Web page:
The Texan claim to the Rio Grande boundary had been omitted from the annexation resolution to help secure passage after the annexation treaty failed in the Senate. President Polk claimed the Rio Grande boundary, and this provoked a dispute with Mexico. In June 1845, Polk sent General Zachary Taylor to Texas, and by October 3,500 Americans were on the Nueces River, prepared to defend Texas from a Mexican invasion. Polk wanted to protect the border and also coveted the continent clear to the Pacific Ocean. Polk had instructed the Pacific naval squadron to seize the California ports if Mexico declared war while staying on good terms with the inhabitants. At the same time he wrote to Thomas Larkin, the American consul in Monterey, disclaiming American ambitions but offering to support independence from Mexico or voluntary accession to the U.S., and warning that a British or French takeover would be opposed.

To end another war-scare (Fifty-Four Forty or Fight) with Britain over Oregon Country, Polk signed the Oregon Treaty dividing the territory, angering northern Democrats who felt he was prioritizing Southern expansion over Northern expansion.

In the winter of 1845-46, the federally commissioned explorer John C. Fremont and a group of armed men appeared in California. After telling the Mexican governor and Larkin he was merely buying supplies on the way to Oregon, he instead entered the populated area of California and visited Santa Cruz and the Salinas Valley, explaining he had been looking for a seaside home for his mother. The Mexican authorities became alarmed and ordered him to leave. Fremont responded by building a fort on Gavilan Peak and raising the American flag. Larkin sent word that his actions were counterproductive. Fremont left California in March but returned to California and assisted the Bear Flag Revolt in Sonoma, where many American immigrants stated that they were playing “the Texas game” and declared California’s independence from Mexico.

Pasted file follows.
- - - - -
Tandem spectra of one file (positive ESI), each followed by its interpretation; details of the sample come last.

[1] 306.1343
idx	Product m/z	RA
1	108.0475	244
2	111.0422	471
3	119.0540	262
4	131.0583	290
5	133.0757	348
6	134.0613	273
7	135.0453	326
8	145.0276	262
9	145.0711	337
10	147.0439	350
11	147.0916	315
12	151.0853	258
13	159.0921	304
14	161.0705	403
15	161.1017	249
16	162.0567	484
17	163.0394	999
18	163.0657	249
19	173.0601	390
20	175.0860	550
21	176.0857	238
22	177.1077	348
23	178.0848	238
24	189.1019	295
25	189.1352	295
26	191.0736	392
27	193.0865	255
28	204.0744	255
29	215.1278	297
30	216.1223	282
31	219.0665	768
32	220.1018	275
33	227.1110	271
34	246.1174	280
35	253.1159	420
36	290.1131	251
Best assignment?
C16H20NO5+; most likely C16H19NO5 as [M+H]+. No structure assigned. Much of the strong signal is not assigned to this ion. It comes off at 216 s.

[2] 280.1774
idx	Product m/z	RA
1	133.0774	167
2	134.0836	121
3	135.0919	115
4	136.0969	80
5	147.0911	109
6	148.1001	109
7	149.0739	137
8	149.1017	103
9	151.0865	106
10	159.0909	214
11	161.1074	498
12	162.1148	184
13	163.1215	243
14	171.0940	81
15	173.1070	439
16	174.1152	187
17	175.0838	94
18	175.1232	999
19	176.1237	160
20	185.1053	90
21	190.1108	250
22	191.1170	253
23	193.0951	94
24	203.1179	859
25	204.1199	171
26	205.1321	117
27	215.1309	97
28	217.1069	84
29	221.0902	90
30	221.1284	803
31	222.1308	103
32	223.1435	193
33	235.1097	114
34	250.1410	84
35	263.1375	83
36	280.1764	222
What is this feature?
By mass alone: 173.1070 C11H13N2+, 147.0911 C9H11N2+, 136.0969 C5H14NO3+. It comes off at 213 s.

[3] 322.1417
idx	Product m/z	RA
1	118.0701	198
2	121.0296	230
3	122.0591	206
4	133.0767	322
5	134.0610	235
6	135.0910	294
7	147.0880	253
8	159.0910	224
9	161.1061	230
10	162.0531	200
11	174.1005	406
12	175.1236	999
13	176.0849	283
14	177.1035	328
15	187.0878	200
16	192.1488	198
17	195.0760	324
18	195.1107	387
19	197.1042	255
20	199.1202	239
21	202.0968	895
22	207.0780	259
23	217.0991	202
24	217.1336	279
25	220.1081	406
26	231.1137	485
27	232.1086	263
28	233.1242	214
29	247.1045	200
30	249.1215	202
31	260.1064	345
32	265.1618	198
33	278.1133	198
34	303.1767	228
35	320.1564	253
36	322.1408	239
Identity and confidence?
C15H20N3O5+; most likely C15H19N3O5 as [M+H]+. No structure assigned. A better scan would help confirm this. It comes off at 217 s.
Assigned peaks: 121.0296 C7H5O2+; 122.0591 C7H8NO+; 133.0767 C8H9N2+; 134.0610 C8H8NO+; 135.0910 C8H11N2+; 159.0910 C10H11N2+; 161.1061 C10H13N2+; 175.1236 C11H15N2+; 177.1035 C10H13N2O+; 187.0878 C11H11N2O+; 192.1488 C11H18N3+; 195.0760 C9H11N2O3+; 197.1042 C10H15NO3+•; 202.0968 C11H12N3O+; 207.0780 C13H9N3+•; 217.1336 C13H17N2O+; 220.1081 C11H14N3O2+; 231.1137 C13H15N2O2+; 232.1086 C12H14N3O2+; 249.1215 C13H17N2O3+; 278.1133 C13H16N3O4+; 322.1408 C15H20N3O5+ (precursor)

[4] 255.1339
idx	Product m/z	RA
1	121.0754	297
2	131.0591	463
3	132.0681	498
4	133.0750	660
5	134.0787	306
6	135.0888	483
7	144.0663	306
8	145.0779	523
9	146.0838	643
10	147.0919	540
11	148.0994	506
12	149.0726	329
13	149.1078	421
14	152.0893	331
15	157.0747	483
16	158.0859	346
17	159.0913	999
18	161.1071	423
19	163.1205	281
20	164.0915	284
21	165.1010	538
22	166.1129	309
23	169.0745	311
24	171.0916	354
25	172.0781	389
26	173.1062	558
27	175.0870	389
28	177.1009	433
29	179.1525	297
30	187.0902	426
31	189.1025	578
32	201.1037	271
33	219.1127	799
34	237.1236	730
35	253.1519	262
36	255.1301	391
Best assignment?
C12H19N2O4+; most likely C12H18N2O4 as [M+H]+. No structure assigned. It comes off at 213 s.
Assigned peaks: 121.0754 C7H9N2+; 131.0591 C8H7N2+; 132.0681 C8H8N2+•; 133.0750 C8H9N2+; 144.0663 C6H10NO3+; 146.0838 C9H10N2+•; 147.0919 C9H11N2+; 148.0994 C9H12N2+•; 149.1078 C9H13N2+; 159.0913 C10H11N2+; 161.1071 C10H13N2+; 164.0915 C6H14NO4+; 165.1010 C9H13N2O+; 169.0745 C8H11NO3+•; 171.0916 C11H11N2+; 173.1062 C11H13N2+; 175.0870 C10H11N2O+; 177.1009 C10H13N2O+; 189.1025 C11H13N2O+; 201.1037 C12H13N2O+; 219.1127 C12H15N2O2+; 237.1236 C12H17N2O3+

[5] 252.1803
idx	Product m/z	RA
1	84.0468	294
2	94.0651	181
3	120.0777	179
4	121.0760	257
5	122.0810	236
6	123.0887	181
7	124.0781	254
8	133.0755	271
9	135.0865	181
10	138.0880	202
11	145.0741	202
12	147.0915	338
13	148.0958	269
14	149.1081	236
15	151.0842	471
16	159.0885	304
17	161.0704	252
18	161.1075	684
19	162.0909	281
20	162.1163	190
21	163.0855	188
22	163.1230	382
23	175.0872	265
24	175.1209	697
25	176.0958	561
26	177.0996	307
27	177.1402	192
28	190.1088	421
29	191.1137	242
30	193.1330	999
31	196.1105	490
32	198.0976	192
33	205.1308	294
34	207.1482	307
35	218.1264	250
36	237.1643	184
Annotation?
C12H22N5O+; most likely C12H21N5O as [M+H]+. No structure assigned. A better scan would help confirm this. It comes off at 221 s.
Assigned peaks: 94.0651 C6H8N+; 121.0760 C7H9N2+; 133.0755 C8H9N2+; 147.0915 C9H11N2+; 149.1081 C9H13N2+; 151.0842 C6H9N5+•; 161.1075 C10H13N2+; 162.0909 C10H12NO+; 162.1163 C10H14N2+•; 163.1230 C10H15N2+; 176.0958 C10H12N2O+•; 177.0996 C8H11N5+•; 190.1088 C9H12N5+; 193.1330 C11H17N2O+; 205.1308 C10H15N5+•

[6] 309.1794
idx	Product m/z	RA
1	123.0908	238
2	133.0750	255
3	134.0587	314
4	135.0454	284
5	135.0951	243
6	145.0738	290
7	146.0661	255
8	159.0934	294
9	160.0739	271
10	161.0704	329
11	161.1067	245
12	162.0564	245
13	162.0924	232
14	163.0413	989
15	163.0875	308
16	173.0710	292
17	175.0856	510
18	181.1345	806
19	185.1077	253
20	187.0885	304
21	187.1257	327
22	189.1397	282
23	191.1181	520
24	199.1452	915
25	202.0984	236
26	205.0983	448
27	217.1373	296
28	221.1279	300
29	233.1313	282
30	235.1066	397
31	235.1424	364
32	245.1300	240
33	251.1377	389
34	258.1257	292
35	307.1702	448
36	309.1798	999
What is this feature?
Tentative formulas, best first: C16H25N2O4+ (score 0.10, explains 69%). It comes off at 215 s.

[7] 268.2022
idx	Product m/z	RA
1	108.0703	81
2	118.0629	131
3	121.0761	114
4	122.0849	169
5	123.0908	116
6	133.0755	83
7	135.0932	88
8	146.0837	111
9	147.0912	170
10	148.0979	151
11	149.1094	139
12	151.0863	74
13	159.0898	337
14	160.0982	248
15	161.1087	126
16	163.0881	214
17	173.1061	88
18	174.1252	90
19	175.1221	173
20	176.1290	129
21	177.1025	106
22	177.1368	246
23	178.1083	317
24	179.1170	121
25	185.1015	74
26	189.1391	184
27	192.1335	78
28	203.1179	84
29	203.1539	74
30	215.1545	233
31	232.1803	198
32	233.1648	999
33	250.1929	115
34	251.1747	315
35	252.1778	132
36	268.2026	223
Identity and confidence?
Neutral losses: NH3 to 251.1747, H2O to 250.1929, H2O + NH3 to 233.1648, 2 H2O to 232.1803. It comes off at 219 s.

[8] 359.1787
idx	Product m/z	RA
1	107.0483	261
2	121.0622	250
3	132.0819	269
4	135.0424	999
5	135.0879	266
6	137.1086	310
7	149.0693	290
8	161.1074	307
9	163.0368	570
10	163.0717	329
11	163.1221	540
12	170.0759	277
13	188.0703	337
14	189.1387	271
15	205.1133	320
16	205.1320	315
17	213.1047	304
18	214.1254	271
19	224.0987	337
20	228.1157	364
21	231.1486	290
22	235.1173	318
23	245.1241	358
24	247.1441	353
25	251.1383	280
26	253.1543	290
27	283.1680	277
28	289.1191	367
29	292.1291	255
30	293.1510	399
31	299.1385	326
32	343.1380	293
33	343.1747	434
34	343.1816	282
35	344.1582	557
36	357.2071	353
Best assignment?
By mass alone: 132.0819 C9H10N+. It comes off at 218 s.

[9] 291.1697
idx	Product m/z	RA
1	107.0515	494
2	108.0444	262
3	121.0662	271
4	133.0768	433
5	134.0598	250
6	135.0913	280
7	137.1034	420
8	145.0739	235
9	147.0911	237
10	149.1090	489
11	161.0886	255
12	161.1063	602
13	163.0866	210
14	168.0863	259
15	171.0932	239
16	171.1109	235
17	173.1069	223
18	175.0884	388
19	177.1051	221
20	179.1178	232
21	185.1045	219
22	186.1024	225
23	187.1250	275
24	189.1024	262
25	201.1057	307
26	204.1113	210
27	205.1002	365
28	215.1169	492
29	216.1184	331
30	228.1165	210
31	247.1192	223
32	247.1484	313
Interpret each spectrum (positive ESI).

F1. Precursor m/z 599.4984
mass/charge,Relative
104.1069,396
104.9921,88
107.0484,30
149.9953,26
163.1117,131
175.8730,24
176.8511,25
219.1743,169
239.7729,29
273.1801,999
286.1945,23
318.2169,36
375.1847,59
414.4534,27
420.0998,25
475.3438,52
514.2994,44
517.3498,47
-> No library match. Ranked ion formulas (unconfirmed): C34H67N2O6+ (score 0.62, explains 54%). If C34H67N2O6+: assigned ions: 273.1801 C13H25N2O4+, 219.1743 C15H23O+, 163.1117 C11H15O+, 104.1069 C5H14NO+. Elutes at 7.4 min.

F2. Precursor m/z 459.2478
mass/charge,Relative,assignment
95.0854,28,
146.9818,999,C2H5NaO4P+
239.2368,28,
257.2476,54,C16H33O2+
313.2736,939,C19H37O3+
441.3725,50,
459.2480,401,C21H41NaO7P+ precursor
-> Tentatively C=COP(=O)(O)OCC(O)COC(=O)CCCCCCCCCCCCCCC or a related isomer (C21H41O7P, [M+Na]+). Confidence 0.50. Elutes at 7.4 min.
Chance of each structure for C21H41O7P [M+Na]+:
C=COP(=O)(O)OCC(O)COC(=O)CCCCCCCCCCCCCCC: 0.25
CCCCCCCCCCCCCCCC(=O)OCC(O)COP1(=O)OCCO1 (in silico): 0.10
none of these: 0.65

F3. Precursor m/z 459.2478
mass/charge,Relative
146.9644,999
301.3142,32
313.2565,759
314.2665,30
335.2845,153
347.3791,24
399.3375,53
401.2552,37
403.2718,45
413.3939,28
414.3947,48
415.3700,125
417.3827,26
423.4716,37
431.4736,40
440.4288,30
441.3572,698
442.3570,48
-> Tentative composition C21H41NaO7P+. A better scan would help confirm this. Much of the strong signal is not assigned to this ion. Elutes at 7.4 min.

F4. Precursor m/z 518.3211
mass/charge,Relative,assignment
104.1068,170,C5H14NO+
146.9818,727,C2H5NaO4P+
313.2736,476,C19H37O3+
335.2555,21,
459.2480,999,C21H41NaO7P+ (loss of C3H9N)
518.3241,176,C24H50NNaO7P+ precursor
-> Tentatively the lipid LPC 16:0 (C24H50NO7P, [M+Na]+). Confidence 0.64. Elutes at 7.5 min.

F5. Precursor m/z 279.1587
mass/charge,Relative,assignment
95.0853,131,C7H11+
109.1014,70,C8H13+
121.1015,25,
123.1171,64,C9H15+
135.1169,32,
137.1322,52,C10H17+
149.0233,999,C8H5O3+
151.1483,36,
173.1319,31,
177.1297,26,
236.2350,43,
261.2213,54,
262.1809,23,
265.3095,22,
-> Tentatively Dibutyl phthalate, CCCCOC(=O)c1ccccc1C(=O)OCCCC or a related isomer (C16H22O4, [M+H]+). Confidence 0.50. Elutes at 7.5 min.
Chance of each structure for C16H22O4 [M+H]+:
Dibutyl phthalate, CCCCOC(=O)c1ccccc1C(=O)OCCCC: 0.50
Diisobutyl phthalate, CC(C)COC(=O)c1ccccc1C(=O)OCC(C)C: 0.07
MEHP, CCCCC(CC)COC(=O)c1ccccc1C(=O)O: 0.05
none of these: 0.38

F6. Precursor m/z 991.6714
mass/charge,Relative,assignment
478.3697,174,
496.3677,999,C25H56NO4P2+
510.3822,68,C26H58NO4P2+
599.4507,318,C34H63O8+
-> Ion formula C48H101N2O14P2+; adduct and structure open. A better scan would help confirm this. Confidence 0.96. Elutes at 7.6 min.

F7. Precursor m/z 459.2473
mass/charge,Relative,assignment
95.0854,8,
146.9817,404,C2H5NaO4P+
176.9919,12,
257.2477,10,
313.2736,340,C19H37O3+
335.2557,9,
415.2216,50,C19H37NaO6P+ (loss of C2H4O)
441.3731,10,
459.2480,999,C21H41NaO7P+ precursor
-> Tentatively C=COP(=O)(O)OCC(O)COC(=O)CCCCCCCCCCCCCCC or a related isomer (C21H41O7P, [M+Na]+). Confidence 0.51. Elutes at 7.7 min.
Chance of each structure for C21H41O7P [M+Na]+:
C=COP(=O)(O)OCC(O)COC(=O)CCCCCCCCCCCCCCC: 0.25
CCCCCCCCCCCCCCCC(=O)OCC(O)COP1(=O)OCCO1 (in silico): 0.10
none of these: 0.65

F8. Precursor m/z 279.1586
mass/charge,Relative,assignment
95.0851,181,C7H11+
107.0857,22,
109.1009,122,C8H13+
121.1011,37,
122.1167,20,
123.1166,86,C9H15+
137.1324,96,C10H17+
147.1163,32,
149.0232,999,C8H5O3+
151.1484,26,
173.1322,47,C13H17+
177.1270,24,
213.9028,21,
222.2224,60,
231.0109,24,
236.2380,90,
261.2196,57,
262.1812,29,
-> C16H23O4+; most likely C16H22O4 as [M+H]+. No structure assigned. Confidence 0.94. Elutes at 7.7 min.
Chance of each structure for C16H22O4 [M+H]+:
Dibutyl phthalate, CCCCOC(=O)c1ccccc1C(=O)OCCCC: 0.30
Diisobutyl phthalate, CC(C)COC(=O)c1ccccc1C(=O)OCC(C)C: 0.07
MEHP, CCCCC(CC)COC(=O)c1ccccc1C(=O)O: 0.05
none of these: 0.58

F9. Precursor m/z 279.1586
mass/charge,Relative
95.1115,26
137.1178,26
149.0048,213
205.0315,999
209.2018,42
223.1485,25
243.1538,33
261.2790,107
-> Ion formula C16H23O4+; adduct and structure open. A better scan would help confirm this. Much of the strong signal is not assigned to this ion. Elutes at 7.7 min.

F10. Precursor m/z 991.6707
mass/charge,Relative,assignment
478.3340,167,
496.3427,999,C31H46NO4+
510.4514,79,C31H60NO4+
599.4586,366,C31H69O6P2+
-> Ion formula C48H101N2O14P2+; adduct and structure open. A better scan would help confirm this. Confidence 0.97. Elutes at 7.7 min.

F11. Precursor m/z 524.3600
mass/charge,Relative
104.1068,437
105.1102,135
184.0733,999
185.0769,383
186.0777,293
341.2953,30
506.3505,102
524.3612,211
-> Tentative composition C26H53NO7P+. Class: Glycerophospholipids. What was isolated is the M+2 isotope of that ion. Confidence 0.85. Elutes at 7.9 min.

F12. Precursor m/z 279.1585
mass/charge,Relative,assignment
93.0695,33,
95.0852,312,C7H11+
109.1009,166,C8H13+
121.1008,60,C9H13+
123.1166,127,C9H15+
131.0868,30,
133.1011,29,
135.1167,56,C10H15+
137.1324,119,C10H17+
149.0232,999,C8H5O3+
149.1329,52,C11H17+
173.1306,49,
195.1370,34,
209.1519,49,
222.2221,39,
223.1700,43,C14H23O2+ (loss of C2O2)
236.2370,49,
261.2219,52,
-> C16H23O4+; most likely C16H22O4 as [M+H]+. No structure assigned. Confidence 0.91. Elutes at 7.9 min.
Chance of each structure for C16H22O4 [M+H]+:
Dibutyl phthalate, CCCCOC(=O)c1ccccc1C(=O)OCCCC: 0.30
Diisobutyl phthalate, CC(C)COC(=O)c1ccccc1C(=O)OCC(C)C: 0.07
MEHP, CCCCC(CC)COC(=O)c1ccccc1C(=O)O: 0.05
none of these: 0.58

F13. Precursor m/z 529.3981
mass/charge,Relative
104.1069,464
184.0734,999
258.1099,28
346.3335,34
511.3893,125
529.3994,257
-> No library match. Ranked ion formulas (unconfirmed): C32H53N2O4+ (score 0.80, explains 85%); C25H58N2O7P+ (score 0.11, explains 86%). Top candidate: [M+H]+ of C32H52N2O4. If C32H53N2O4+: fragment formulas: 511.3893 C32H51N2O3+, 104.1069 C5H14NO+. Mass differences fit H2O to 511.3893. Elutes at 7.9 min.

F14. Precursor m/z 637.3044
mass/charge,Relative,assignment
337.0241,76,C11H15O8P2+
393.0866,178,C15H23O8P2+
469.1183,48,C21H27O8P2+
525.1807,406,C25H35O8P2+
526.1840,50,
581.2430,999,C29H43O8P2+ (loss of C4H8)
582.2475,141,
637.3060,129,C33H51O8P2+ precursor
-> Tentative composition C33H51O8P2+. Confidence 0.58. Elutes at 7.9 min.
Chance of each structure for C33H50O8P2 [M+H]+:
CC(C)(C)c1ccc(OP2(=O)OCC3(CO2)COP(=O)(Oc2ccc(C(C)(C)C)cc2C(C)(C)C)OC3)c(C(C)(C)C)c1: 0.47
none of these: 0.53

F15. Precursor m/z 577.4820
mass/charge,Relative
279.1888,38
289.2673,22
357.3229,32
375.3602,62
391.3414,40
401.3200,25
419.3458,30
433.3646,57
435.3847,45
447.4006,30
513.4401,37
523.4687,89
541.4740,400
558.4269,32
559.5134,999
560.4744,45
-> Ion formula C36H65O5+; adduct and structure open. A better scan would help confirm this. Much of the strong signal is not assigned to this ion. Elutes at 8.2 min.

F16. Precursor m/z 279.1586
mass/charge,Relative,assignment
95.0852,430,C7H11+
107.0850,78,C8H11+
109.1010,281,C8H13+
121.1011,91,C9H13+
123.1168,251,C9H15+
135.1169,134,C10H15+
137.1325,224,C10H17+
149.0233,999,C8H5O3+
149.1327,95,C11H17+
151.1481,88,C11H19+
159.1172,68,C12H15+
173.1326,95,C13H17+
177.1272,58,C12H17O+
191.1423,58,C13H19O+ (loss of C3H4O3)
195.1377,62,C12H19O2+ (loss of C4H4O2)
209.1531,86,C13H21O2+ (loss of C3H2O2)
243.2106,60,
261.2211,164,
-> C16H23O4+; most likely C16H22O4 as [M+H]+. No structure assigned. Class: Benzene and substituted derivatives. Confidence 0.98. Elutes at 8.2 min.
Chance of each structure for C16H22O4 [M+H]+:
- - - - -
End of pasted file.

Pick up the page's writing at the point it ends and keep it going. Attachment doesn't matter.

On November 10, 1845, Polk sent John Slidell, a secret representative, to Mexico City with an offer of $25 million ($632,500,000 today) for the Rio Grande border in Texas and Mexico’s provinces of Alta California and Santa Fe de Nuevo Mexico. U.S. expansionists wanted California to thwart British ambitions in the area and to gain a port on the Pacific Ocean. Polk authorized Slidell to forgive the $3 million ($76 million today) owed to U.S. citizens for damages caused by the Mexican War of Independence and pay another $25 to $30 million ($633 million to $759 million today) in exchange for the two territories.

Mexico was not inclined nor able to negotiate. In 1846 alone, the presidency changed hands four times, the war ministry six times, and the finance ministry sixteen times. However, Mexican public opinion and all political factions agreed that selling the territories to the United States would tarnish the national honor. Mexicans who opposed direct conflict with the United States, including President José Joaquin de Herrera, were viewed as traitors. Military opponents of de Herrera, supported by populist newspapers, considered Slidell’s presence in Mexico City an insult. When de Herrera considered receiving Slidell to settle the problem of Texas annexation peacefully, he was accused of treason and deposed. After a more nationalistic government under General Mariano Paredes y Arrillaga came to power, it publicly reaffirmed Mexico’s claim to Texas; Slidell, convinced that Mexico should be “chastised”, returned to the U.S.

May 13 2011

Six In The Morning

Pakistan Army Chief Balks at U.S. Demands to Cooperate



By JANE PERLEZ

Published: May 12,


ISLAMABAD, Pakistan – Despite mounting pressure from the United States since the American raid that killed Osama bin Laden, Pakistan’s army chief, Gen. Ashfaq Parvez Kayani, seems unlikely to respond to American demands to root out other militant leaders, according to people who have met with him in the last 10 days.

While the general does not want to abandon the alliance completely, he is more likely to pursue a strategy of decreasing Pakistan’s reliance on the United States, and continuing to offer just enough cooperation to keep the billions of dollars in American aid flowing, said a confidant of the general who has spoken with him recently.

Such a response is certain to test American officials, who are more mistrustful of Pakistan than ever.

May 13 2011

DocuDharma Digest

Regular Features-

Featured Essays for May 12, 2011-